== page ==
The narrator refers to the shooting of the elephant as “enlightening: it was a tiny incident in itself, but it gave me a better glimpse than I had had before of the real nature of imperialism – the real motives for which despotic governments act”. He admitted that he had shot the elephant “solely to avoid looking a fool”. What struck me when I read Shooting an Elephant was how brutally honest the text was. Here was a member of the imperialists who did not believe in the imperialist ideals that he was fed, but was yet propelled to carry out the actions of the imperialist masters because of pressure from not only the imperial masters, but from the colonized natives as well. I had never thought that there were imperialist masters who would feel the pressure from their subjects, and actually try to fulfill their expectations. I had always imagined them to be like Lord Jim, who would protect their self interests above all else. To be fair though, I am lumping all the imperial masters into a faceless mass, and shooting an elephant to appease the natives is not the same as abandoning a ship full of natives as the narrator’s life is not endangered.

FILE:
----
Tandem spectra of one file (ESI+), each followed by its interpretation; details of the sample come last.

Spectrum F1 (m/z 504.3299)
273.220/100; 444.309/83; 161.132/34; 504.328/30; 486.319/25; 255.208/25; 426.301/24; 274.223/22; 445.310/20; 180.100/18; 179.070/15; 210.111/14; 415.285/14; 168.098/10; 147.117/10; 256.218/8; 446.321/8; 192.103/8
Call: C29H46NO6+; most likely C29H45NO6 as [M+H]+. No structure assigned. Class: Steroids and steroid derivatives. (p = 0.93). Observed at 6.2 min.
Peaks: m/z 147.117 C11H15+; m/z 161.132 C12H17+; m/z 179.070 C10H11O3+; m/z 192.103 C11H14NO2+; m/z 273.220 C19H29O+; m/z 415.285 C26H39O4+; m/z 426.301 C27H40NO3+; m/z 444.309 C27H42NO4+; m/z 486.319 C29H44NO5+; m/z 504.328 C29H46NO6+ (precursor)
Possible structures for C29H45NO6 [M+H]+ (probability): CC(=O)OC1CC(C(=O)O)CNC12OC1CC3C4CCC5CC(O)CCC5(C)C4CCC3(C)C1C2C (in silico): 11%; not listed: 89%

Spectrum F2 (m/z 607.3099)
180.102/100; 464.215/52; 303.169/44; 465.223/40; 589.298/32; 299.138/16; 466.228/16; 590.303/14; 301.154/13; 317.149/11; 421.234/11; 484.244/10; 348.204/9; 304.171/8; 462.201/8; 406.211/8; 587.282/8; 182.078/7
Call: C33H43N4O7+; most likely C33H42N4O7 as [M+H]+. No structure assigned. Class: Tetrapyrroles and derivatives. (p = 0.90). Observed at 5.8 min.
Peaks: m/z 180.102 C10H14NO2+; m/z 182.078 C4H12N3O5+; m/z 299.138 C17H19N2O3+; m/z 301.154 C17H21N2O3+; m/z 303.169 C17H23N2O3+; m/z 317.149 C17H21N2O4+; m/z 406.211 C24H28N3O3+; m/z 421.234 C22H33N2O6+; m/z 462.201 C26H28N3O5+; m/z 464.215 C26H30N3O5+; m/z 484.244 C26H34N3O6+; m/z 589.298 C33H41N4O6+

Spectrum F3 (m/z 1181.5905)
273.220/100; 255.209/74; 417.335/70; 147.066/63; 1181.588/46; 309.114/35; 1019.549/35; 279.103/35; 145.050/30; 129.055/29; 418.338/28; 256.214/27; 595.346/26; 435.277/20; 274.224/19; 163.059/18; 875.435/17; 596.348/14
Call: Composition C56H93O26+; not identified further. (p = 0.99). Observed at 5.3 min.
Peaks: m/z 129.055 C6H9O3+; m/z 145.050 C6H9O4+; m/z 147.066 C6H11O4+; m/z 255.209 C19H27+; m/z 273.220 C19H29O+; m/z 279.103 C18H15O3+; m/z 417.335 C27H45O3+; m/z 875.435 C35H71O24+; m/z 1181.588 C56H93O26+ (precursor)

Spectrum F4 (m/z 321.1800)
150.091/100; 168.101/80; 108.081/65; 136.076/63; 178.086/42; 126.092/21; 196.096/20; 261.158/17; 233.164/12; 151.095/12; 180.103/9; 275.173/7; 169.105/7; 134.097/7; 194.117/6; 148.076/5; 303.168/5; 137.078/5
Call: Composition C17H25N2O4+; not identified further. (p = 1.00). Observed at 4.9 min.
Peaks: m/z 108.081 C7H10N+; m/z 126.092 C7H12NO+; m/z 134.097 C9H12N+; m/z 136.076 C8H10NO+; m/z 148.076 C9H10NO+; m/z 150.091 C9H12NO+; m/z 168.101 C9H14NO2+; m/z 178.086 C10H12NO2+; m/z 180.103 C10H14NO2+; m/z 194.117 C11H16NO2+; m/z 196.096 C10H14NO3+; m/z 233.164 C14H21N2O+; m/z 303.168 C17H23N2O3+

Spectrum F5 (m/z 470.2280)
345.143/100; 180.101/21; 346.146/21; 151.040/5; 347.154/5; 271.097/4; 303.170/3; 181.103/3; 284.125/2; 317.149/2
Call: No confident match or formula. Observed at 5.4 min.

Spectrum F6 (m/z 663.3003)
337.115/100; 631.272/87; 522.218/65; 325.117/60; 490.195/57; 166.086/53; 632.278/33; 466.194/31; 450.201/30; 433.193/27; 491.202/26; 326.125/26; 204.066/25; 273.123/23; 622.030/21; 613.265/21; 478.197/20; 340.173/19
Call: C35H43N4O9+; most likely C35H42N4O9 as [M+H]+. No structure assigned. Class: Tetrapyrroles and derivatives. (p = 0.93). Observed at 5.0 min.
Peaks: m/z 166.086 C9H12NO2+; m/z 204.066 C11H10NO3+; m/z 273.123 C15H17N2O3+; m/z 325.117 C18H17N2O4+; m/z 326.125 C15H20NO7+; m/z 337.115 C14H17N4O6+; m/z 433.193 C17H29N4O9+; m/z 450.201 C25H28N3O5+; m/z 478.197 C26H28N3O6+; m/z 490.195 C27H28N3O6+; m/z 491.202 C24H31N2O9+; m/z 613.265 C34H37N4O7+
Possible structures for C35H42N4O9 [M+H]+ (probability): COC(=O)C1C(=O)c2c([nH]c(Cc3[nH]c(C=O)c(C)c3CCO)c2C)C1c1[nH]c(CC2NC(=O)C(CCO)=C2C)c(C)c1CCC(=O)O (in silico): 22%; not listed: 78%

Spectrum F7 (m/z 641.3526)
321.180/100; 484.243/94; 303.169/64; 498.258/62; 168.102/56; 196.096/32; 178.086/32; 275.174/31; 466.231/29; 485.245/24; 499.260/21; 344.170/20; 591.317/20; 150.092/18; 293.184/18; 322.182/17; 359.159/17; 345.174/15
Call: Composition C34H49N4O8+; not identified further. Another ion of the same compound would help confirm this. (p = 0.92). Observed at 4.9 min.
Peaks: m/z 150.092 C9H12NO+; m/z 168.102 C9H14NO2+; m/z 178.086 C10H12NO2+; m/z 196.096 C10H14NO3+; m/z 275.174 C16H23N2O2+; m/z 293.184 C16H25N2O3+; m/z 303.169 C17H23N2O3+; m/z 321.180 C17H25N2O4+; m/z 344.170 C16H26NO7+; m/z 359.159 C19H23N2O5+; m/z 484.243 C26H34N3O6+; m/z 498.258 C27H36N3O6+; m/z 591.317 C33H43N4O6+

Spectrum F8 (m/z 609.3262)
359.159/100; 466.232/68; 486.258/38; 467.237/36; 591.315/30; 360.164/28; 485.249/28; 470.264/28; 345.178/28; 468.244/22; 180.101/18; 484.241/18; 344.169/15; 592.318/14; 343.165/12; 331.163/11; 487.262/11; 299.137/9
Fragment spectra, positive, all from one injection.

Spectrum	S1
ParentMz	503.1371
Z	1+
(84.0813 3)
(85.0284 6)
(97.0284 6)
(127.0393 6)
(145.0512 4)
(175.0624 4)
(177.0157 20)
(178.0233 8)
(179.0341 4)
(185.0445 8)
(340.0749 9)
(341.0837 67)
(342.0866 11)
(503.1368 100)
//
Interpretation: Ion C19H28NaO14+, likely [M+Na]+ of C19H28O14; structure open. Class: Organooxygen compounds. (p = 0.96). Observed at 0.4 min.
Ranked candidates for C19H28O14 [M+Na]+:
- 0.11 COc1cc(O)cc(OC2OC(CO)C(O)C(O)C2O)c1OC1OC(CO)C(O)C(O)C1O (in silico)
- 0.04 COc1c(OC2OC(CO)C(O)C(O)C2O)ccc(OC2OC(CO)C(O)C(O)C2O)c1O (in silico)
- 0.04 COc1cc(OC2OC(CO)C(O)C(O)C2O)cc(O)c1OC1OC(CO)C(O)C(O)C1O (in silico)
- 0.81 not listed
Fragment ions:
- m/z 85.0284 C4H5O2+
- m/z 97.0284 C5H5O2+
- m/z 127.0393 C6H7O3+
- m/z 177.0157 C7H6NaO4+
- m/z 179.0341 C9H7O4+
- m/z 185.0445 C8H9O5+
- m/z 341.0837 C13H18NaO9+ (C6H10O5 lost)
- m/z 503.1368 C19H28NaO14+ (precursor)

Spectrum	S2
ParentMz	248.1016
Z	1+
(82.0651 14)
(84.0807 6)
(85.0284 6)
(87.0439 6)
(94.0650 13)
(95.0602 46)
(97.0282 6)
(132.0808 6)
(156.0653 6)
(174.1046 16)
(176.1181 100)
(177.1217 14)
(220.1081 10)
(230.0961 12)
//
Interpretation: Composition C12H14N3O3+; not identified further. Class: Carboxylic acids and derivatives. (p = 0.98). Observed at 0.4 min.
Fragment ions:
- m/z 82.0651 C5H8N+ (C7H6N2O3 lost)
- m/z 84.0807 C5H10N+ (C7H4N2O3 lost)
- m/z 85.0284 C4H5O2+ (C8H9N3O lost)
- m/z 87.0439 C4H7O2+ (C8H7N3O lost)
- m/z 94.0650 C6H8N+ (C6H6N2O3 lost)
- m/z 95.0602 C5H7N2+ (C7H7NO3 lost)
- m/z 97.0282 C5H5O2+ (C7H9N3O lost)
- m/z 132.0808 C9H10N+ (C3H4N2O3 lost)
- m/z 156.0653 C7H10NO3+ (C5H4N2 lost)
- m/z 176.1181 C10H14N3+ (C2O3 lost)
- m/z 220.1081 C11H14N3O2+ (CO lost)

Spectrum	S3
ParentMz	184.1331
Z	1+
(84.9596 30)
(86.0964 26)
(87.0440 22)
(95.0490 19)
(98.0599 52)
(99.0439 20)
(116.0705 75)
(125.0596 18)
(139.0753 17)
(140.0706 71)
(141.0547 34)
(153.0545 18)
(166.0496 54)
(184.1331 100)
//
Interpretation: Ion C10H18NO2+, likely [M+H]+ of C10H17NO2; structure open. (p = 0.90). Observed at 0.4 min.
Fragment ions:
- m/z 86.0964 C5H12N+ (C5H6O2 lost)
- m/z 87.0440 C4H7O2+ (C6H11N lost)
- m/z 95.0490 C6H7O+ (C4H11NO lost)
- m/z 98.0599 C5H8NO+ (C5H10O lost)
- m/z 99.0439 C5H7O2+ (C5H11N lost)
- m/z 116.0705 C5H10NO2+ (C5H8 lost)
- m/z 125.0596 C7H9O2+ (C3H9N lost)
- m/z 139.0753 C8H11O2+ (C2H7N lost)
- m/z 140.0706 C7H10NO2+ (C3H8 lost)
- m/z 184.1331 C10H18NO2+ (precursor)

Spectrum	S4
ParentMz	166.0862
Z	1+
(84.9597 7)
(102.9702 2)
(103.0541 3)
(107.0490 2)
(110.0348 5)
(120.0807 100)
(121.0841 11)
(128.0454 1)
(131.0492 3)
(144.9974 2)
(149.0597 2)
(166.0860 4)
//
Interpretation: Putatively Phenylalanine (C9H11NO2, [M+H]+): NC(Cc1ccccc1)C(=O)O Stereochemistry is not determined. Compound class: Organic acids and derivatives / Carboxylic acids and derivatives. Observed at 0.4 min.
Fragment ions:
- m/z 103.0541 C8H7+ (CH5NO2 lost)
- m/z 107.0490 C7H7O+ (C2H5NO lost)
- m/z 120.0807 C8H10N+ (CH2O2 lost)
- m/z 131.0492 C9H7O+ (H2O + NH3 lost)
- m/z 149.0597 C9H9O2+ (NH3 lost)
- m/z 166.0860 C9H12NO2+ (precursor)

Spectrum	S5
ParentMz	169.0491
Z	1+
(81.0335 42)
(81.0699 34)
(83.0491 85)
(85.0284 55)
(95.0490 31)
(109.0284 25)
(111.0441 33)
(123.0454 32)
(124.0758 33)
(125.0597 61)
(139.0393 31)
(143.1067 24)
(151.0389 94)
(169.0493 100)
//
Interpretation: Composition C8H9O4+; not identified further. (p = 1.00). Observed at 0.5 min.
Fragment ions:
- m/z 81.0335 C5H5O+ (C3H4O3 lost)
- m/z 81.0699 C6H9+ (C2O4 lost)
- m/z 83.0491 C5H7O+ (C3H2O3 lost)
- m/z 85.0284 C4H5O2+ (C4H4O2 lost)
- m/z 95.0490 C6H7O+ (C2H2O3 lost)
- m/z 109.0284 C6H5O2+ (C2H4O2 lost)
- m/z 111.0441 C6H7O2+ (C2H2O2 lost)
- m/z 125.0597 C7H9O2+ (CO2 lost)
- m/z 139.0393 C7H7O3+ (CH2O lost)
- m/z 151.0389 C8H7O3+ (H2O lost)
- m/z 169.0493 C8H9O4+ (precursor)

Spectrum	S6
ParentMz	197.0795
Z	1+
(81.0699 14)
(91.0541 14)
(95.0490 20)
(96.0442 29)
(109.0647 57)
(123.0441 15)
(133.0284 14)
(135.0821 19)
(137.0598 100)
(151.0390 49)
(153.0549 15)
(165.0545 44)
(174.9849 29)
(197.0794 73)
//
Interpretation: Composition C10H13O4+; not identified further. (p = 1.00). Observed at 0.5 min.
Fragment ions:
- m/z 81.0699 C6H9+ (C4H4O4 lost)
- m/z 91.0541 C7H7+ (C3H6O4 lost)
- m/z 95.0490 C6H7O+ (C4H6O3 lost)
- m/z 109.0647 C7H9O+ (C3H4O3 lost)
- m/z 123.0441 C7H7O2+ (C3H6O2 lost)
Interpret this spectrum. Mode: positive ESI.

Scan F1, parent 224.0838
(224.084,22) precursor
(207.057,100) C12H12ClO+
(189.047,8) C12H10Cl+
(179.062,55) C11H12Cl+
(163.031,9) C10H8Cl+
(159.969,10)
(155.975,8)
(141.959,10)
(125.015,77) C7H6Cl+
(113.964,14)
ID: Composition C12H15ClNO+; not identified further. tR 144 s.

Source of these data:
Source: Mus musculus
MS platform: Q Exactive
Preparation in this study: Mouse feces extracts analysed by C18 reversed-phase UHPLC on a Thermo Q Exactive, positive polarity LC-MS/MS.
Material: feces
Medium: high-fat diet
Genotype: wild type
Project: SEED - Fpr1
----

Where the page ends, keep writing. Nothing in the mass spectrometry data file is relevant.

When the imperialist masters gradually lose faith in their ideals, I suppose the only things keeping them to the land are pride, as can been seen from Shooting an Elephant, and economic resources.